Wednesday, 2 December 2009

Christmas Cards


Each day from now until Christmas day one article will be devoted to a subject connected with Christmas. Today we take a look at Christmas cards.


Many businesses, from small local businesses to multi-national enterprises send Christmas cards to the people on their customer lists, as a way to develop general goodwill, retain brand awareness and reinforce social networks. These cards are almost always discrete and secular in design, and do not attempt to sell a product, limiting themselves to mentioning the name of the business. The practice harkens back to trade cards of the 18th century, an ancestor of the modern Christmas card.A Christmas card is a greeting card sent as part of the traditional celebration of Christmas in order to convey between people a range of sentiments related to the Christmas season. Christmas cards are usually exchanged during the weeks preceding Christmas day on December 25 by many people (including non-Christians) in Western society and in Asia. The traditional greeting reads "wishing you a Merry Christmas and a Happy New Year". There are innumerable variations on this greeting, many cards expressing more religious sentiment, or containing a poem, prayer or Biblical verse; others stay away from religion with an all-inclusive "Season's greetings".
A Christmas card is generally commercially designed and purchased for the occasion. The content of the design might relate directly to the Christmas narrative with depictions of the Nativity of Jesus, or have Christian symbols such as the Star of Bethlehem or a white dove representing both the Holy Spirit and Peace. Many Christmas cards are secular and show Christmas traditions such as Santa Claus, objects associated with Christmas such as candles, holly and baubles, and Christmastime activities such as shopping and partying, or other aspects of the season such as the snow and wildlife of the northern winter. Some secular cards depict nostalgic scenes of the past such as crinolined shoppers in 19th century streetscapes; others are humorous, particularly in depicting the antics of Santa and his retinue.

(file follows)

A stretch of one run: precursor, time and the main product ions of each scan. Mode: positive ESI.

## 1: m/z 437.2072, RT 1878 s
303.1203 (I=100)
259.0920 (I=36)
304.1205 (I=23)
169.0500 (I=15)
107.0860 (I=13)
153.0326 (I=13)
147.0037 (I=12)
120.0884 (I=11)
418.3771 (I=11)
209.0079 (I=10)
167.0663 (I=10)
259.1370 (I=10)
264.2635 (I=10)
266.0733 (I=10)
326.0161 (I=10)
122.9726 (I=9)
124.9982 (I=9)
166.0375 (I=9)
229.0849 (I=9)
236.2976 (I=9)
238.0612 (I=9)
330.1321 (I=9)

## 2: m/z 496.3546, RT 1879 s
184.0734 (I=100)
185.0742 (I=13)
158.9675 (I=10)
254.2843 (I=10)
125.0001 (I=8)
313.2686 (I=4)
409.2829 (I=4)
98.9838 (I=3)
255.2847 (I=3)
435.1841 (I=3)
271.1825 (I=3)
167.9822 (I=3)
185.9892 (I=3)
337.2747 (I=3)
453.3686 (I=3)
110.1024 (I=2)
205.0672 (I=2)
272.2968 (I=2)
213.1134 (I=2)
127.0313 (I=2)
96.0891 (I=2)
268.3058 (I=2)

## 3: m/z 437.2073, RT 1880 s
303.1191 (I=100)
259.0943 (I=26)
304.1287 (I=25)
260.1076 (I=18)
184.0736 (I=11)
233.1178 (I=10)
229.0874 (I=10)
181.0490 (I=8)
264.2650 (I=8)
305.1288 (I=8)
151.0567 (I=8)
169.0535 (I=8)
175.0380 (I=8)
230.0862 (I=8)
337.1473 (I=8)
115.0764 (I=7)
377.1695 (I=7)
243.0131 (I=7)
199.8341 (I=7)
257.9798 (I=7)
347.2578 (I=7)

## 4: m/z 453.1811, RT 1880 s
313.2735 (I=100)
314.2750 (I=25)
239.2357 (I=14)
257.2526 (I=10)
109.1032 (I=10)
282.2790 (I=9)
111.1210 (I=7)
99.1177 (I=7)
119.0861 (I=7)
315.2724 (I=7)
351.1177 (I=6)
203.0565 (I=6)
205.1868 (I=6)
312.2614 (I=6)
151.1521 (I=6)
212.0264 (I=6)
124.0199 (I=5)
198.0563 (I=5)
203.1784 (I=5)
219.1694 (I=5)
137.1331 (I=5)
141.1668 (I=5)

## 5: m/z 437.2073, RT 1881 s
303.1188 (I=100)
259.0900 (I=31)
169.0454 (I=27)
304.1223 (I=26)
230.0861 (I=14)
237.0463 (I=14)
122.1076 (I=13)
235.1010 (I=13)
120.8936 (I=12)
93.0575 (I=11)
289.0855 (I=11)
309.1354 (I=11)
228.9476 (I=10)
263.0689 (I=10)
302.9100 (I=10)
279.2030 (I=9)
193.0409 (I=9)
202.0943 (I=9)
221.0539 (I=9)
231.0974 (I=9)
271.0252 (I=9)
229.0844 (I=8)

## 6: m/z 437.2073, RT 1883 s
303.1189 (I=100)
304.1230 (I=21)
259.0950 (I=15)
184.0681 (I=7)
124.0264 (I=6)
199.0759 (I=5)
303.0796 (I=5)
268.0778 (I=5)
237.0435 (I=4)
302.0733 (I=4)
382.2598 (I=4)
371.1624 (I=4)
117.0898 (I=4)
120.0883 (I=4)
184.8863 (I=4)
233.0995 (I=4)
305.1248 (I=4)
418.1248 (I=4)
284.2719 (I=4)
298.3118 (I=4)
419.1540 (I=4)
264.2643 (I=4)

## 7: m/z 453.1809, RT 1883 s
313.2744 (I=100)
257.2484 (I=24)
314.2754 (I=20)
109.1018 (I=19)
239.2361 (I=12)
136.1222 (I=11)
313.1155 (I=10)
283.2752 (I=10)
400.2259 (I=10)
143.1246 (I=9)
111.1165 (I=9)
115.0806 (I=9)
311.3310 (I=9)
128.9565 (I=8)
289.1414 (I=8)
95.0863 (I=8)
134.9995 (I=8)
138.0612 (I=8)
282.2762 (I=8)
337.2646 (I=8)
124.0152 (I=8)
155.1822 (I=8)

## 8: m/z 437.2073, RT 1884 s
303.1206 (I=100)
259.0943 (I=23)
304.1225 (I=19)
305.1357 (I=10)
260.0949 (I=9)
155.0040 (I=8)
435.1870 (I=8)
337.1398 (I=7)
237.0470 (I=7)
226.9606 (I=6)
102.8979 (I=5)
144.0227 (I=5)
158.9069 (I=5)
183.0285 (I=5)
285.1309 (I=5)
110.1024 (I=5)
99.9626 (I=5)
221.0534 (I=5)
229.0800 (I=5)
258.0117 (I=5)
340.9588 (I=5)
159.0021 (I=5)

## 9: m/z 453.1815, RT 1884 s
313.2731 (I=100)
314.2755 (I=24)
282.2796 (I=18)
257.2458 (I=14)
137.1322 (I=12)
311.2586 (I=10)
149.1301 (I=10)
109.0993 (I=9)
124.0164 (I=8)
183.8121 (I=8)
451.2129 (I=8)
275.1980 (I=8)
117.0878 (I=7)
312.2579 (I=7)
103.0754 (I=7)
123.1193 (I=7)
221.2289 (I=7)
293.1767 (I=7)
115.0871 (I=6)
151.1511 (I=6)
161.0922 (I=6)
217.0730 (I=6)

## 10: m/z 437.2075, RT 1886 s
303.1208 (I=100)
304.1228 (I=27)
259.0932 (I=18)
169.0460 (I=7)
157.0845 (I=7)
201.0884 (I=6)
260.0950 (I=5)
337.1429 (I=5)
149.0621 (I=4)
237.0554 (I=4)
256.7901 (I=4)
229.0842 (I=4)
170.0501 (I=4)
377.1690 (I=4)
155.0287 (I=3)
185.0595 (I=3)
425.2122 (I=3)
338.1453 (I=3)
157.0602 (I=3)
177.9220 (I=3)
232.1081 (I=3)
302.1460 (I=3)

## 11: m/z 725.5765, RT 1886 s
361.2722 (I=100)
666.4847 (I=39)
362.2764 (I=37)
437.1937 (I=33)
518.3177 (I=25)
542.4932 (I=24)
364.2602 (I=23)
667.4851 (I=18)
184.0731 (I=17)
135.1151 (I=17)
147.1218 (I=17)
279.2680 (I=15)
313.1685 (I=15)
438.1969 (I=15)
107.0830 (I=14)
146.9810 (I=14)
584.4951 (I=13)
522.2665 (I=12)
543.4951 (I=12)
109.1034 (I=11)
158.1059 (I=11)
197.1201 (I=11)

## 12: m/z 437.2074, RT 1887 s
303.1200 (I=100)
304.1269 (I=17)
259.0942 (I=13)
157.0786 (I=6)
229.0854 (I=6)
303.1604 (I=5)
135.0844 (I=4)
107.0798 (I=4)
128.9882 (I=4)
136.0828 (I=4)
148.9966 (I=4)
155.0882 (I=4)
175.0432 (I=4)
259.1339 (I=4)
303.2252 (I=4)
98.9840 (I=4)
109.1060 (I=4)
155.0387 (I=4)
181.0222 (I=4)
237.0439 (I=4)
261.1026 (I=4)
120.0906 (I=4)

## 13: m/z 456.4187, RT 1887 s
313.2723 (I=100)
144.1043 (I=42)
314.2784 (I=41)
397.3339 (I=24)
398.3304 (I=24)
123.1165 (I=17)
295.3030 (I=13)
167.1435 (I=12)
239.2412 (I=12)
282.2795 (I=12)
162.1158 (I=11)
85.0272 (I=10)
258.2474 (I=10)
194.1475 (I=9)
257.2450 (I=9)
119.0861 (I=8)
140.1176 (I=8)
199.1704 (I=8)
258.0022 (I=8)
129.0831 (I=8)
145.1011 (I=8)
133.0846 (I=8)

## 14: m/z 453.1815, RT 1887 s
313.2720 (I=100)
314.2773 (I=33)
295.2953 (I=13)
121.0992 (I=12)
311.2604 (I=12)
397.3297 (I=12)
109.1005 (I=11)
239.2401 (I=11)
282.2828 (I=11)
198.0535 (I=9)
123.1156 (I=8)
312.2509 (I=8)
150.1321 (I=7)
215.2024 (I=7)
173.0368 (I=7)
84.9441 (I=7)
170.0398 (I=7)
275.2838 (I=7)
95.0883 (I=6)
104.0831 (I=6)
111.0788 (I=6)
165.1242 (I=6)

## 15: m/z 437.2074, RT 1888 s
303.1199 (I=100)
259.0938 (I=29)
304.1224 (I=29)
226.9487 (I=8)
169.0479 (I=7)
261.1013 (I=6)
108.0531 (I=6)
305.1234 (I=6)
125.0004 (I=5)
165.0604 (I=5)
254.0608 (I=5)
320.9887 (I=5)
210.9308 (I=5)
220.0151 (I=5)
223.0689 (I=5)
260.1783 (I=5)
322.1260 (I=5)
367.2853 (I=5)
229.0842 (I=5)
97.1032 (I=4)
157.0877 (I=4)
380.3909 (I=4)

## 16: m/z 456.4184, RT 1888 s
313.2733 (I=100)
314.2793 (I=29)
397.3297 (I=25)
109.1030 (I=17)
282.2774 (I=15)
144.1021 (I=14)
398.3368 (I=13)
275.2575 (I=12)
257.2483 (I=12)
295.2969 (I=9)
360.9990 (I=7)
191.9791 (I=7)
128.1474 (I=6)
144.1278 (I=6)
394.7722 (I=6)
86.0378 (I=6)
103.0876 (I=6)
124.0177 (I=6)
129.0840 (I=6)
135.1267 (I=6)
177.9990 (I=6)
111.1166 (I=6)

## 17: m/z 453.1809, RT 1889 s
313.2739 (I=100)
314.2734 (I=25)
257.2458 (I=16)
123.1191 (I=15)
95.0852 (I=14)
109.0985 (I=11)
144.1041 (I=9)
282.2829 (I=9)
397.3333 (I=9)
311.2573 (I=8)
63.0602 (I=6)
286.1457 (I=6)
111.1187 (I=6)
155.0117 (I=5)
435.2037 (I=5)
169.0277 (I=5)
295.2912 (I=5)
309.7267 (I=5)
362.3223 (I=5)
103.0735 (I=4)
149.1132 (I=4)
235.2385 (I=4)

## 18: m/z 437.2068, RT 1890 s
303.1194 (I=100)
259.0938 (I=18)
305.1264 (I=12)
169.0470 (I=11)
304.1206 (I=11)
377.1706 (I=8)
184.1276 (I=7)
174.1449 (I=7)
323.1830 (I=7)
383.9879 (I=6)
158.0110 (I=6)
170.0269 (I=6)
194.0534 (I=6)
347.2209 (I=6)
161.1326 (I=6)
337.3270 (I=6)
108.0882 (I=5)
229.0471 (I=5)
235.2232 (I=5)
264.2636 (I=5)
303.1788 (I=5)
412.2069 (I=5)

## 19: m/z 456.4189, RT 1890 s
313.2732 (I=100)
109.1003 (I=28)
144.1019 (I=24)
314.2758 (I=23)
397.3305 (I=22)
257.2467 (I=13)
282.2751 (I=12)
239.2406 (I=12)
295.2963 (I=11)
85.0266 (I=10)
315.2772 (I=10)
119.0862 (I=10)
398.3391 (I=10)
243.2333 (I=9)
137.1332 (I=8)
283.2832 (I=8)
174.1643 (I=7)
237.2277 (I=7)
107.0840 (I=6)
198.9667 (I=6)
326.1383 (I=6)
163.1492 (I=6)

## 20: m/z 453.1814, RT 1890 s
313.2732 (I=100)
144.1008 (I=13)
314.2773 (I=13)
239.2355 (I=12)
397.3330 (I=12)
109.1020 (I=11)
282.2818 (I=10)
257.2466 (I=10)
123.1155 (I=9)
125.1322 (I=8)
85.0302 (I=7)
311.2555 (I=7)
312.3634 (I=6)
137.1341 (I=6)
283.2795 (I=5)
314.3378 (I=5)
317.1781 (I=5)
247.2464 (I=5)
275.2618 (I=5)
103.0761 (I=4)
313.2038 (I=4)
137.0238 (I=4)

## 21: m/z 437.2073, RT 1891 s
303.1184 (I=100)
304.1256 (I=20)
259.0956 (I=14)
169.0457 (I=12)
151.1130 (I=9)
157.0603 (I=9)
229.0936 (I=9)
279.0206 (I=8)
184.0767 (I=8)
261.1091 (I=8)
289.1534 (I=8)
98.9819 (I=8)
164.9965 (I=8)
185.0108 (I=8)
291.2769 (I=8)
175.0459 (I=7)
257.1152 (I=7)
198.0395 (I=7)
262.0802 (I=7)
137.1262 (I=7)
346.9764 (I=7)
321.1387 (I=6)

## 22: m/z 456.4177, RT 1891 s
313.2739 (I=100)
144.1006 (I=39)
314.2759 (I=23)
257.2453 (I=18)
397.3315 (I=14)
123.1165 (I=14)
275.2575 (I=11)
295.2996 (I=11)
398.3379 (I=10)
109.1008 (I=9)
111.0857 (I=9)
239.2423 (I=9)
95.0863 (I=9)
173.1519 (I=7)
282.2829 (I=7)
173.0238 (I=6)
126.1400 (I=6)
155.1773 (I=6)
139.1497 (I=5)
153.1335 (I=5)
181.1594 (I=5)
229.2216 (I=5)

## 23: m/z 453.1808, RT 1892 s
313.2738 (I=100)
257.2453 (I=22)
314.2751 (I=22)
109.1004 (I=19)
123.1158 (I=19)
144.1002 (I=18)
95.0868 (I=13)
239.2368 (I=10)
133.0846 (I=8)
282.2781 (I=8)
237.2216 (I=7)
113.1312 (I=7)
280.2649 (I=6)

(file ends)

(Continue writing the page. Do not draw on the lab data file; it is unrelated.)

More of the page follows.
The first commercial Christmas cards (see picture below) were commissioned by Sir Henry Cole in London, 1843, and featured an illustration by John Callcott Horsley. The picture, of a family with a small child drinking wine together, proved controversial, but the idea was shrewd: Cole had helped introduce the Penny Post three years earlier. Two batches totaling 2050 cards were printed and sold that year for a shilling each.
Early English cards rarely showed winter or religious themes, instead favoring flowers, fairies and other fanciful designs that reminded the recipient of the approach of spring. Humorous and sentimental images of children and animals were popular, as were increasingly elaborate shapes, decorations and materials. In 1875 Louis Prang
became the first printer to offer cards in America, though the popularity of his cards led to cheap imitations that eventually drove him from the market. The advent of the postcard spelled the end for elaborate Victorian-style cards, but by the 1920s, cards with envelopes had returned.
The production of Christmas cards was, throughout the 20th century, a profitable business for many stationery manufacturers, with the design of cards continually evolving with changing tastes and printing techniques. The World Wars